The Chief Rabbi of France, Gilles Bernheim, has shown in a very detailed and profoundly moving study that the attack we are currently experiencing on the true structure of the family, made up of father, mother, and child, goes much deeper. While up to now we regarded a false understanding of the nature of human freedom as one cause of the crisis of the family, it is now becoming clear that the very notion of being – of what being human really means – is being called into question. He quotes the famous saying of Simone de Beauvoir: "one is not born a woman, one becomes so" (on ne naît pas femme, on le devient). These words lay the foundation for what is put forward today under the term "gender" as a new philosophy of sexuality. According to this philosophy, sex is no longer a given element of nature, that man has to accept and personally make sense of: it is a social role that we choose for ourselves, while in the past it was chosen for us by society. (In these sentiments biological sex equals gender equals gender roles equals male dominance/female submission and it is all God's plan and patriarchy has nothing to do with it because patriarchy is the natural expresson of our male God's will.)
The profound falsehood of this theory and of the anthropological revolution contained within it is obvious. People dispute the idea that they have a nature, given by their bodily identity, that serves as a defining element of the human being. They deny their nature and decide that it is not something previously given to them, but that they make it for themselves. (Exhibit number one of this process is the Church's demand for celibacy in it's male and female religious. Talk about denial of one's nature and forcing a contrived dualism on the nature of humanity.)
According to the biblical creation account, being created by God as male and female pertains to the essence of the human creature. This duality is an essential aspect of what being human is all about, as ordained by God. This very duality as something previously given is what is now disputed. The words of the creation account: "male and female he created them" (Gen 1:27) no longer apply. No, what applies now is this: it was not God who created them male and female – hitherto society did this, now we decide for ourselves. Man and woman as created realities, as the nature of the human being, no longer exist. Man calls his nature into question. (The biological difference between men and women is not being called into question. What is being called into question is the social roles which have previously been socially ascribed, somewhat arbitrarily, based on whether one was born male or female. This is not so much a threat to society, as it is a threat to the structure of Roman Catholicism.)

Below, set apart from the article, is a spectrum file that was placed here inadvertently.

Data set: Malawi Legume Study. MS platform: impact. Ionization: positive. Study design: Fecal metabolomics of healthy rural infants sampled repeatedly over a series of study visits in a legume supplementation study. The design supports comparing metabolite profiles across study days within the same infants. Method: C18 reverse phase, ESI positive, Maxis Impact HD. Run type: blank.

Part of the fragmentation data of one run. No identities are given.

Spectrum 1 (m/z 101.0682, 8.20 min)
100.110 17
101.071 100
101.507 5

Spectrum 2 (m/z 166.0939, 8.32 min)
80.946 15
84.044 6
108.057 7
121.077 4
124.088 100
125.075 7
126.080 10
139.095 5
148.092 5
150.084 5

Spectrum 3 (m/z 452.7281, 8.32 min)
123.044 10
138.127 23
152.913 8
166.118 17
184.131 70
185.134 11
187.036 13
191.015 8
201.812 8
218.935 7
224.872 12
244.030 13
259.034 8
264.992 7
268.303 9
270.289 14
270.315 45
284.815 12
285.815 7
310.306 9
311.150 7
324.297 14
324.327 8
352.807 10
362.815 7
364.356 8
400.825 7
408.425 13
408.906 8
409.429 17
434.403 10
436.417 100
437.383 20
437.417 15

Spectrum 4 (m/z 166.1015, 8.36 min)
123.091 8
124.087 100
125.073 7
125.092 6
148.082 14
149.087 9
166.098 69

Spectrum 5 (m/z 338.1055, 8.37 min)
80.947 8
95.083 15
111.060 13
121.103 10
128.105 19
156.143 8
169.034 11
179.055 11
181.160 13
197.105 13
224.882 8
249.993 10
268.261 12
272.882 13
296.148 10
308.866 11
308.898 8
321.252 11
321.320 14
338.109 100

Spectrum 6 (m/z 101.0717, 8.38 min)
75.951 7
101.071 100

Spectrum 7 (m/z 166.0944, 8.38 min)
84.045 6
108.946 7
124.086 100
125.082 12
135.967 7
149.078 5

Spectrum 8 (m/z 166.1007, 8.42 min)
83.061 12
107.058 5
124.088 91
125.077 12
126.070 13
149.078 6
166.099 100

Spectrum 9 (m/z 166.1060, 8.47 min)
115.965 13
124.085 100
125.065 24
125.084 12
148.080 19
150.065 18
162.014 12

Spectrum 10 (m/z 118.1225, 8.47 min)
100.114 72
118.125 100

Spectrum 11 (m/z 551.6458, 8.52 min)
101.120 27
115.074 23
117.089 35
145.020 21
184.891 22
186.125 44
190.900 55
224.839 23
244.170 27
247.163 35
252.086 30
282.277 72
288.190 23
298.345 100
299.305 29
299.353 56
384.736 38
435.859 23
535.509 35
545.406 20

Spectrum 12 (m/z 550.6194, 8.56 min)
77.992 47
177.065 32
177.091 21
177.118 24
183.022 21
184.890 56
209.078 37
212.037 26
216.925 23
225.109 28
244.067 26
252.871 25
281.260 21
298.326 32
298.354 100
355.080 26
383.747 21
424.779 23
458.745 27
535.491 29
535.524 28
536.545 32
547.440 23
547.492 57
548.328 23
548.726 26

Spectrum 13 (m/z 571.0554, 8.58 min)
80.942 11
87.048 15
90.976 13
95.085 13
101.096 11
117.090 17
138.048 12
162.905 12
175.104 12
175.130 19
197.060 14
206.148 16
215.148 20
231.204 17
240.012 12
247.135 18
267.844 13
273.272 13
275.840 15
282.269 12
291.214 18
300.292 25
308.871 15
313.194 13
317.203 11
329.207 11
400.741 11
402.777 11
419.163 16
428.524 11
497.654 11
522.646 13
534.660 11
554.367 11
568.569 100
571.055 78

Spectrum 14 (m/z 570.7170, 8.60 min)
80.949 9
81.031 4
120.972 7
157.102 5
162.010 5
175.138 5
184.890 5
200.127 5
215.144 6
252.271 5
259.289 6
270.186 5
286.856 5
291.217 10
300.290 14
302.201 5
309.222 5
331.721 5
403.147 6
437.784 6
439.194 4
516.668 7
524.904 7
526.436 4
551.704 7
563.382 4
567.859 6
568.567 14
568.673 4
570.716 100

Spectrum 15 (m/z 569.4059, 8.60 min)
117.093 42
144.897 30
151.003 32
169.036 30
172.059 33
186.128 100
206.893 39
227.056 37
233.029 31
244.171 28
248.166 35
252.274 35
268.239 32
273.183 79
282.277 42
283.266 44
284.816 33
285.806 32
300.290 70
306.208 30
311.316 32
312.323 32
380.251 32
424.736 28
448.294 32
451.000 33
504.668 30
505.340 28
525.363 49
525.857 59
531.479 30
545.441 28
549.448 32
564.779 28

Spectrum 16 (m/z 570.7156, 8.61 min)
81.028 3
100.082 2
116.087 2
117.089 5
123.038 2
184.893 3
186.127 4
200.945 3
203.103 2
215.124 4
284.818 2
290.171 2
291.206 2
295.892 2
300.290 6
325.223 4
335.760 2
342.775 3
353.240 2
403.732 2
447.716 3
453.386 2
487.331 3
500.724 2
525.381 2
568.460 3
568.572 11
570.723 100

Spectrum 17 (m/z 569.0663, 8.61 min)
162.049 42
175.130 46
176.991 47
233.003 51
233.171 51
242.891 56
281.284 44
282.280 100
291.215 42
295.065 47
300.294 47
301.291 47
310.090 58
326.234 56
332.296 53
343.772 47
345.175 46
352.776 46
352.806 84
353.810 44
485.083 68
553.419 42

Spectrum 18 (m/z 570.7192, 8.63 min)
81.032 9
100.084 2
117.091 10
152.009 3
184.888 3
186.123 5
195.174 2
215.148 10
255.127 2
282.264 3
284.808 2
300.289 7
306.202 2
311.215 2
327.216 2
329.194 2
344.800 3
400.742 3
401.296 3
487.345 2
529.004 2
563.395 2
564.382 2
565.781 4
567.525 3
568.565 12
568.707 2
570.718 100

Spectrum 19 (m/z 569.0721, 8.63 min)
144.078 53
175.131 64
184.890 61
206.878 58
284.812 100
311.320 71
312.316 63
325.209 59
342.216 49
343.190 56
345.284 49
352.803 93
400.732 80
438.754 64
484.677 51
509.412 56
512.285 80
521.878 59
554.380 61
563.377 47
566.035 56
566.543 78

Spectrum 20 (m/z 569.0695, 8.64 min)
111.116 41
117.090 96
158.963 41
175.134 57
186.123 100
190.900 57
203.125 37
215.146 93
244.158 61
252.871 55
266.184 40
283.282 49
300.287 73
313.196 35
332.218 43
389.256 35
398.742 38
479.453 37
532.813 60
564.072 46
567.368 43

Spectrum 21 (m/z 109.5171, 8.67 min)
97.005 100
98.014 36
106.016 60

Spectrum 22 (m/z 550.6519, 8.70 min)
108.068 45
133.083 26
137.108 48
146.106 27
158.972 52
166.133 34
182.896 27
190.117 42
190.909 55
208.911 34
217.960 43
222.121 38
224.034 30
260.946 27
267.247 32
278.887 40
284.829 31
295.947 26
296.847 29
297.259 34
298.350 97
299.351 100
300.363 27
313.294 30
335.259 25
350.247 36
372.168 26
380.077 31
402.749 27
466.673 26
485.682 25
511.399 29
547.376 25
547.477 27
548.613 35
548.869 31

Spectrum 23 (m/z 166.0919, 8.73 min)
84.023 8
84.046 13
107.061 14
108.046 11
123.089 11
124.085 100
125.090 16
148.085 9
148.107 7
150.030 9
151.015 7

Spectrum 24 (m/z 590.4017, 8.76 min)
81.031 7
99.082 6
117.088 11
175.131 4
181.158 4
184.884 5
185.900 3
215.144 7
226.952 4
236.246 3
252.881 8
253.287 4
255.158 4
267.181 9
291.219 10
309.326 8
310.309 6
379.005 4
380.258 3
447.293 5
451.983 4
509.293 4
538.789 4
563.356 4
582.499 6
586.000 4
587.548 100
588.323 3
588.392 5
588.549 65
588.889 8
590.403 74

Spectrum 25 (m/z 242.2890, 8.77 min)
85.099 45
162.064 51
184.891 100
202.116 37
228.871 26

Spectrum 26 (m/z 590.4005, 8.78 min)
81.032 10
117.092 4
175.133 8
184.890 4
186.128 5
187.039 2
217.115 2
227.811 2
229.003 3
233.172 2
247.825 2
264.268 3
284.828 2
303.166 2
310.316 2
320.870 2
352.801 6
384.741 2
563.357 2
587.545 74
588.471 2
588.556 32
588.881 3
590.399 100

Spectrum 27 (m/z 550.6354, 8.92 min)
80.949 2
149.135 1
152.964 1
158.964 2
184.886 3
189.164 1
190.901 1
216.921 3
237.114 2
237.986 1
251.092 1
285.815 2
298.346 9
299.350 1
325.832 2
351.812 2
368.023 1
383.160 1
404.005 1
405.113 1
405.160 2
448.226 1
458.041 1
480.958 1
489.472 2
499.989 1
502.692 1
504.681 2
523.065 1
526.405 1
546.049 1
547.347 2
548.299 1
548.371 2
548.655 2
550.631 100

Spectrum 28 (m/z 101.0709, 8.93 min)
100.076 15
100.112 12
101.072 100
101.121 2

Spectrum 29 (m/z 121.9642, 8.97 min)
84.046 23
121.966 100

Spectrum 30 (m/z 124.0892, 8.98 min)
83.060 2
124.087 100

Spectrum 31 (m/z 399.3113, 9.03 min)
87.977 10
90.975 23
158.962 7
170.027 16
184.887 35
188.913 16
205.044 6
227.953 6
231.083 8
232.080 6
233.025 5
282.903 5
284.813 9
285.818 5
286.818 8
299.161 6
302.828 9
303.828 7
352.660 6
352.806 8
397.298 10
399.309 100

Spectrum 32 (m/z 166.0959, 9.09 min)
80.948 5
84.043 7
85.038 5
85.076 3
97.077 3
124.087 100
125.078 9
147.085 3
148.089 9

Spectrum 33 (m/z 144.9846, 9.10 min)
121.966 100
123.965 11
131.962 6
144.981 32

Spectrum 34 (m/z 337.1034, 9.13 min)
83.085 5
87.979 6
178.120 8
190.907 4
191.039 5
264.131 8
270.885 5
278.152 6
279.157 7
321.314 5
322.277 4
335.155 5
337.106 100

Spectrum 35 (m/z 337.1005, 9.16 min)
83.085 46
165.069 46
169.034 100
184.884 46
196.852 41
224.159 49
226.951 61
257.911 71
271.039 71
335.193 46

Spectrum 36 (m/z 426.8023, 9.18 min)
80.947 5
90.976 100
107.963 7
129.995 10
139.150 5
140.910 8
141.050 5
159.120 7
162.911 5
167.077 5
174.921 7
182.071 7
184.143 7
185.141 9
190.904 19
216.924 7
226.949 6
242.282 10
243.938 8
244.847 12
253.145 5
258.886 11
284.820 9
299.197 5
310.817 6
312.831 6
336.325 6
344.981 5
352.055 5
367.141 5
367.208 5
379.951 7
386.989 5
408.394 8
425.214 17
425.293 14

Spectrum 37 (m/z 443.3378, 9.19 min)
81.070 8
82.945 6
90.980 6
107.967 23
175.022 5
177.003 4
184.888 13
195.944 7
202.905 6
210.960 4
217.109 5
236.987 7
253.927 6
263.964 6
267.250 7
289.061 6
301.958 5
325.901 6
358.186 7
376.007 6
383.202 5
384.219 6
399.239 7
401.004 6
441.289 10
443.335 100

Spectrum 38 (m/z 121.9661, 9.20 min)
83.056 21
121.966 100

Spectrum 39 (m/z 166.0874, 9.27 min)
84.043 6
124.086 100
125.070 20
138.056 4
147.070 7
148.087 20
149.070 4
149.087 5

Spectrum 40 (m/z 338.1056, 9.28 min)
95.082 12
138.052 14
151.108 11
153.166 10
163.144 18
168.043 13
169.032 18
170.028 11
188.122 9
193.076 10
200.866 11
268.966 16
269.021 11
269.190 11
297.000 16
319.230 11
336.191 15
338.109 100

From now on he is merely spirit and will. The manipulation of nature, which we deplore today where our environment is concerned, now becomes man’s fundamental choice where he himself is concerned. From now on there is only the abstract human being, who chooses for himself what his nature is to be. Man and woman in their created state as complementary versions of what it means to be human are disputed. But if there is no pre-ordained duality of man and woman in creation, then neither is the family any longer a reality established by creation. (This is because the nuclear family is not a product of creation, it's a product of the last couple of centuries. The long term historical social unit was the tribe, not the nuclear family. Plus if there is no God given pre ordained duality, there is no theological justification for excluding women from leadership on the basis of their sexual chromosomes.)